Luther: Never Too Much – 2024 Sundance Film Festival

Dwight Brown, Film Critic for and NNPA News Wire | 2/1/2024, 2:20 p.m.
At a young age, Luther Vandross knew music was his calling and there could be no other day job. Vandross: …
Luther Vandross

At a young age, Luther Vandross knew music was his calling and there could be no other day job. Vandross: “I really don’t want a plan B. It's going to be this or I'm going to be 80 years old trying to do this!” That drive and determination is on view in every frame of this enlightening bio/doc along with his silky voice, vocal gymnastics and knack for penning a catchy tune.

Director Dawn Porter (John Lewis: Good Trouble) guides and assembles the precious collection of live performances, TV clips and Luther interviews. She questions those who knew him (Jamie Foxx), sang with him (Fonzi Thornton), dueted with him (Mariah Carey), managed him (Clive Davis) and were his idols (Dionne Warwick). The stars around him reminisce, but he is the sun, the brightest light.

His first big break (singing with the in-house Apollo Theater group “Listen My Brother”), second break (singing on “Sesame Street”), third break (doing vocals arrangements on David Bowie’s classic album “Young Americans”) and fourth break (writing and singing jingles for commercials) prepared him for his solo career and Grammy Award recognition.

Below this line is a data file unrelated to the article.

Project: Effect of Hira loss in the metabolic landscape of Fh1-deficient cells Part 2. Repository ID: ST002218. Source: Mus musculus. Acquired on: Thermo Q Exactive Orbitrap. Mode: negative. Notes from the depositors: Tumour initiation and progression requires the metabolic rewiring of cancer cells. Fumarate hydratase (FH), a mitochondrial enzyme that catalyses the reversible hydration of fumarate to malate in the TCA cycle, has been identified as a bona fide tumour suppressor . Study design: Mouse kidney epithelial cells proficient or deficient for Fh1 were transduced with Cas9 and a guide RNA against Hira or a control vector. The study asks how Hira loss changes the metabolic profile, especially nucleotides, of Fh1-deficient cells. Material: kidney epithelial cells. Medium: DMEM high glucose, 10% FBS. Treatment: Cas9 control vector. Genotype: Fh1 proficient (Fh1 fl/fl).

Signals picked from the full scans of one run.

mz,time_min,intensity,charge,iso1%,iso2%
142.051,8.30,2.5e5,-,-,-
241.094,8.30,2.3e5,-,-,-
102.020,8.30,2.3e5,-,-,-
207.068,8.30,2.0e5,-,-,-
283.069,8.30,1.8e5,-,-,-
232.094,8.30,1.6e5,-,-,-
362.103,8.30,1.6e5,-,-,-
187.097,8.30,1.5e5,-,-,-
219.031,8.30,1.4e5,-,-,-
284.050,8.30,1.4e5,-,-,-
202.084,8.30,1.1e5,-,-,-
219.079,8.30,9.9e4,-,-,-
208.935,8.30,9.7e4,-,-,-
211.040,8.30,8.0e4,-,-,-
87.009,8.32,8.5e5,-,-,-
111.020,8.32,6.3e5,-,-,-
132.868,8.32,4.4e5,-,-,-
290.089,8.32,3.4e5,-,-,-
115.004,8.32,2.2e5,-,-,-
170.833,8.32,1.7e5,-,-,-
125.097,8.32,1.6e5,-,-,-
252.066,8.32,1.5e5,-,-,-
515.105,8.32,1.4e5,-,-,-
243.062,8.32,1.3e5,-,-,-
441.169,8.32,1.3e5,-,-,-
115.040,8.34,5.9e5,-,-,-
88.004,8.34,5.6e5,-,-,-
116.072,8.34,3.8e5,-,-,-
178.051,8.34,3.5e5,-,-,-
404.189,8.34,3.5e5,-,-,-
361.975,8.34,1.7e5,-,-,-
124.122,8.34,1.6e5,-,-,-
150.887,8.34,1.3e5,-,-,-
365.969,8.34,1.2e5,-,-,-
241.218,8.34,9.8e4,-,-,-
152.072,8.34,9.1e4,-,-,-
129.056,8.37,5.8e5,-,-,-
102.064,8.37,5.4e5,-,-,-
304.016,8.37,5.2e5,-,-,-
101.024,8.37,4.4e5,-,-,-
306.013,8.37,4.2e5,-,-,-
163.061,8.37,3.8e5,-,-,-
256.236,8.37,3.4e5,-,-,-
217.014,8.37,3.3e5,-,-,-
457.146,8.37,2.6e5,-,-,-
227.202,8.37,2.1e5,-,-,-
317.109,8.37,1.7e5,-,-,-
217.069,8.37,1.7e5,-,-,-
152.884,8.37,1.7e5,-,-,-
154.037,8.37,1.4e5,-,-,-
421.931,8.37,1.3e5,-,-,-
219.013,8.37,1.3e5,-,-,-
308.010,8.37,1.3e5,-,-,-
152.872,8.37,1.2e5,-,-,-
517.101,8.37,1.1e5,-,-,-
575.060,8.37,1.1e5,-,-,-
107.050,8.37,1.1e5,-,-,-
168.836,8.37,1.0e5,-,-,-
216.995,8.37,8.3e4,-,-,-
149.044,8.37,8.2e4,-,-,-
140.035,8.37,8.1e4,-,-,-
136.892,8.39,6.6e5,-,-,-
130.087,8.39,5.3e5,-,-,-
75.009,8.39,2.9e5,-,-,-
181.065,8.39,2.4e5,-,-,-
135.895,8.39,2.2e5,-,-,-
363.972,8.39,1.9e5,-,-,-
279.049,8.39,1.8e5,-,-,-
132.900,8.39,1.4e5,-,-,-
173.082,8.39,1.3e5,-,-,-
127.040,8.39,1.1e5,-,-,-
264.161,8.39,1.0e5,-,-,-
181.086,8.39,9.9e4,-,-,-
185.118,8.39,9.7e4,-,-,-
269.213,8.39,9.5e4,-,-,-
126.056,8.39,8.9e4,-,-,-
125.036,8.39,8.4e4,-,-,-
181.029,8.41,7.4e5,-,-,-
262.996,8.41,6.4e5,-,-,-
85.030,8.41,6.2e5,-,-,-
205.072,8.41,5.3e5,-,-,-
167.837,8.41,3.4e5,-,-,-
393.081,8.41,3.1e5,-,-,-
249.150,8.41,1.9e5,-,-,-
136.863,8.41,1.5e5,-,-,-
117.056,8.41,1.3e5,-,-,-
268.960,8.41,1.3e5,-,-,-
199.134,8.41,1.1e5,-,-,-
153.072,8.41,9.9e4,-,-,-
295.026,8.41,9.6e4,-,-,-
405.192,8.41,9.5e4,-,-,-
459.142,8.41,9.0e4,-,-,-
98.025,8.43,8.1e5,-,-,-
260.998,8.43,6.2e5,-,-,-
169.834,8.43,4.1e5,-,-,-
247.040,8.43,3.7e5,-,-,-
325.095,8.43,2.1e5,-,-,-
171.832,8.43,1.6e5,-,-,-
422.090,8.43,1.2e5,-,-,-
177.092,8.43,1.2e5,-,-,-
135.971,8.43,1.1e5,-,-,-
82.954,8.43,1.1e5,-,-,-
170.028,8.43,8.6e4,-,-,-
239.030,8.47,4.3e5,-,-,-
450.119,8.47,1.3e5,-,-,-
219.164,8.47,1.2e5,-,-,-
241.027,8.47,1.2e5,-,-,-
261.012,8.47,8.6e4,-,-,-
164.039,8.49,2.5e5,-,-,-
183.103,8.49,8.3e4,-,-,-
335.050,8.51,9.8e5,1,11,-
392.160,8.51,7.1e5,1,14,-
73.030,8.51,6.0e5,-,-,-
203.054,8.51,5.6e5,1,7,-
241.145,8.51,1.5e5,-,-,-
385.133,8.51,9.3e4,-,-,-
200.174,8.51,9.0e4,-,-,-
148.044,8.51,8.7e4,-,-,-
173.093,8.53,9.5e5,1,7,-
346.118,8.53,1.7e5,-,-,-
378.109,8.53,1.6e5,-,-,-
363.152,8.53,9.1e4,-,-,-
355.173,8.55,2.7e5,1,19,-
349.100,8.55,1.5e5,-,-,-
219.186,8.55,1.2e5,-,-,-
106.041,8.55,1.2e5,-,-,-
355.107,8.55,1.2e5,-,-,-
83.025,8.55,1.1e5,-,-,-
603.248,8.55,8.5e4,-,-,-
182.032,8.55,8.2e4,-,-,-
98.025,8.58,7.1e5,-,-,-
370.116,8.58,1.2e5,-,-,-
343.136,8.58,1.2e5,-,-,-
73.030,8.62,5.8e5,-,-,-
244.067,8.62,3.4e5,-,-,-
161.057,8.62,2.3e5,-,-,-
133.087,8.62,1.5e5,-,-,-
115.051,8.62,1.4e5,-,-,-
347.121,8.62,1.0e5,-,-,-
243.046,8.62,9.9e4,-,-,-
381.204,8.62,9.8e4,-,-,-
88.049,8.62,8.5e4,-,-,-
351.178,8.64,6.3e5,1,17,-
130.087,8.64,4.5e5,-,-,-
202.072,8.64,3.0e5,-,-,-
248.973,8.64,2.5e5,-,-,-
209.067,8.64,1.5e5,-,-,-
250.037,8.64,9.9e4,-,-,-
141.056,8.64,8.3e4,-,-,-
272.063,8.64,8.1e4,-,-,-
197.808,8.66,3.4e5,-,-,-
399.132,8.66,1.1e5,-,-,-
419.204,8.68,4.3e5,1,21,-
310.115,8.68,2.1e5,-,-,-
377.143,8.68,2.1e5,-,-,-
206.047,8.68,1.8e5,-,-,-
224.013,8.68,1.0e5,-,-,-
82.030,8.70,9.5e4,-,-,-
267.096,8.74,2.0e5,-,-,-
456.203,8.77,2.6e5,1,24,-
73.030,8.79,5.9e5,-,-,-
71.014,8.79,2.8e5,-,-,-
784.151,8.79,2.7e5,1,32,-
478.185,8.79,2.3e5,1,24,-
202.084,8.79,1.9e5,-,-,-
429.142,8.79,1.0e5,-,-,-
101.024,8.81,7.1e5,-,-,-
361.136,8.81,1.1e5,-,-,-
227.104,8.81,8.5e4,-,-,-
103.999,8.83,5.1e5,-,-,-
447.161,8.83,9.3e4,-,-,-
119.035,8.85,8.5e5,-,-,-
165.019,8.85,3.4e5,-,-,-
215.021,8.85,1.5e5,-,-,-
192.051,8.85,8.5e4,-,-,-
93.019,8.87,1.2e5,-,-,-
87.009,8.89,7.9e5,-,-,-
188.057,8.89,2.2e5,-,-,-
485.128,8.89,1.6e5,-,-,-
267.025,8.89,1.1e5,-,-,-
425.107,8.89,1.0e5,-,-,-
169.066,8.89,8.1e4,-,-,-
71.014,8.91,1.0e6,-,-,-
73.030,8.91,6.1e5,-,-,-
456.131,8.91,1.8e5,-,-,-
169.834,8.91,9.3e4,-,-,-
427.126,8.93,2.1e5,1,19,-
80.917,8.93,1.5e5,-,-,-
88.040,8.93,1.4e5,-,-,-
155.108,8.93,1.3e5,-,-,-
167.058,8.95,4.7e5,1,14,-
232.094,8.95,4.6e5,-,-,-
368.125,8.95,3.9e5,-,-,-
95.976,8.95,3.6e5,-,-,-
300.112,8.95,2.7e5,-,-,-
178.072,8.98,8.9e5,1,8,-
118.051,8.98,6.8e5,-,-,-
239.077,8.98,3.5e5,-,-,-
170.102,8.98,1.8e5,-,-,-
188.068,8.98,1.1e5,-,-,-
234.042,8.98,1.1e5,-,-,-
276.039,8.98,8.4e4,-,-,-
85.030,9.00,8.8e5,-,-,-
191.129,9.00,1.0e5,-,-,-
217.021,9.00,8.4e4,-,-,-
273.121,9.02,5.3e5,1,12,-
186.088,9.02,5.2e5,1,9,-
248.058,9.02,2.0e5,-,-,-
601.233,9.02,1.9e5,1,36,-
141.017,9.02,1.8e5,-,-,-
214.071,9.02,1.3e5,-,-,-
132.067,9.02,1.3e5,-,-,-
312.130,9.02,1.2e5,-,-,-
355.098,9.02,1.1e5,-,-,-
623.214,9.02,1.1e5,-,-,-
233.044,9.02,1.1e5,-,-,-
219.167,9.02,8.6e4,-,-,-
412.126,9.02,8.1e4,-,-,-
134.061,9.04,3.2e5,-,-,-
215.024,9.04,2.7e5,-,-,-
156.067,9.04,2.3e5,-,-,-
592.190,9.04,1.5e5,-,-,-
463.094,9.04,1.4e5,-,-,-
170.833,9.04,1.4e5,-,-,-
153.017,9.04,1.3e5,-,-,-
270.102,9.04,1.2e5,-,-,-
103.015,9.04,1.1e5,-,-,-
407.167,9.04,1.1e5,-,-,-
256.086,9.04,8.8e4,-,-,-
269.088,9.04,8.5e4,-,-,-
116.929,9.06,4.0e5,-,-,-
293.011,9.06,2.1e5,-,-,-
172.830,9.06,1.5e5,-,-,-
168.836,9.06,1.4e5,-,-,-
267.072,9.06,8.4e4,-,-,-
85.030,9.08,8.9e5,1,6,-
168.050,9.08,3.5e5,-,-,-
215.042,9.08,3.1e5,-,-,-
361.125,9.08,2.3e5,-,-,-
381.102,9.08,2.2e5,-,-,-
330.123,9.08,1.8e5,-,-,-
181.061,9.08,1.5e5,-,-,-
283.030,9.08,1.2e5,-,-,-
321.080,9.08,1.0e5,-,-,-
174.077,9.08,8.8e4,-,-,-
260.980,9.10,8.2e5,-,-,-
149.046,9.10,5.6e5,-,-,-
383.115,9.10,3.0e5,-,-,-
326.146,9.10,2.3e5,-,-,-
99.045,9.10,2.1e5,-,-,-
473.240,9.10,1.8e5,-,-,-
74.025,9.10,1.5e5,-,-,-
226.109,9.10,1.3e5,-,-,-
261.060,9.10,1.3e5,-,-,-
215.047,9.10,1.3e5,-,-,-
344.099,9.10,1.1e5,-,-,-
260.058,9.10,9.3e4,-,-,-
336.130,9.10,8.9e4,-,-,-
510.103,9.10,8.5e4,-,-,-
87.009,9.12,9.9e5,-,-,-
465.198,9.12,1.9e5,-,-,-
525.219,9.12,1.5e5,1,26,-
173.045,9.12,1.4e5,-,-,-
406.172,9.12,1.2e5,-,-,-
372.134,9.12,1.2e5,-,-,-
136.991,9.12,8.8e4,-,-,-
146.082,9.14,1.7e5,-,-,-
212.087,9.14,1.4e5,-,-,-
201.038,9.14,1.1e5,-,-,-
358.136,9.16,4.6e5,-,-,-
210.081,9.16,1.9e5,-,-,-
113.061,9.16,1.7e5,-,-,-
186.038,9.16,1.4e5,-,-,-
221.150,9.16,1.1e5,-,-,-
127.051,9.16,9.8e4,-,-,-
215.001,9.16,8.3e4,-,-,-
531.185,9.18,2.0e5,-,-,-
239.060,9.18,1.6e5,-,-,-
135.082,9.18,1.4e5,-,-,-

The cinematography (Bryan Gentry) and editing (Mark Fason) add a professional touch. Porter seems to navigate through Vandross’ life sensitively. Issues with weight, diabetes, a stroke and his longing for a loving partner are mentioned. His urge for his music to crossover is put in perspective when he says he wants what Billy Ocean, Tina Turner and Lionel Ritchie achieved. Then there are his hits: “Superstar,” “Give Me the Reason, “Endless Love,” “Here and Now” and of course ”Never Too Much.”

It's sad but gratifying to learn why his monster cross-over hit “Dance With My Father” was so special to him. It’s a fitting coda to a touching documentary. A very illuminating recollection of a man who could sing anyone under the table and any audience into submission. This beautifully crafted Luther Vandross diary brings the house down. It’s got “Love Power.”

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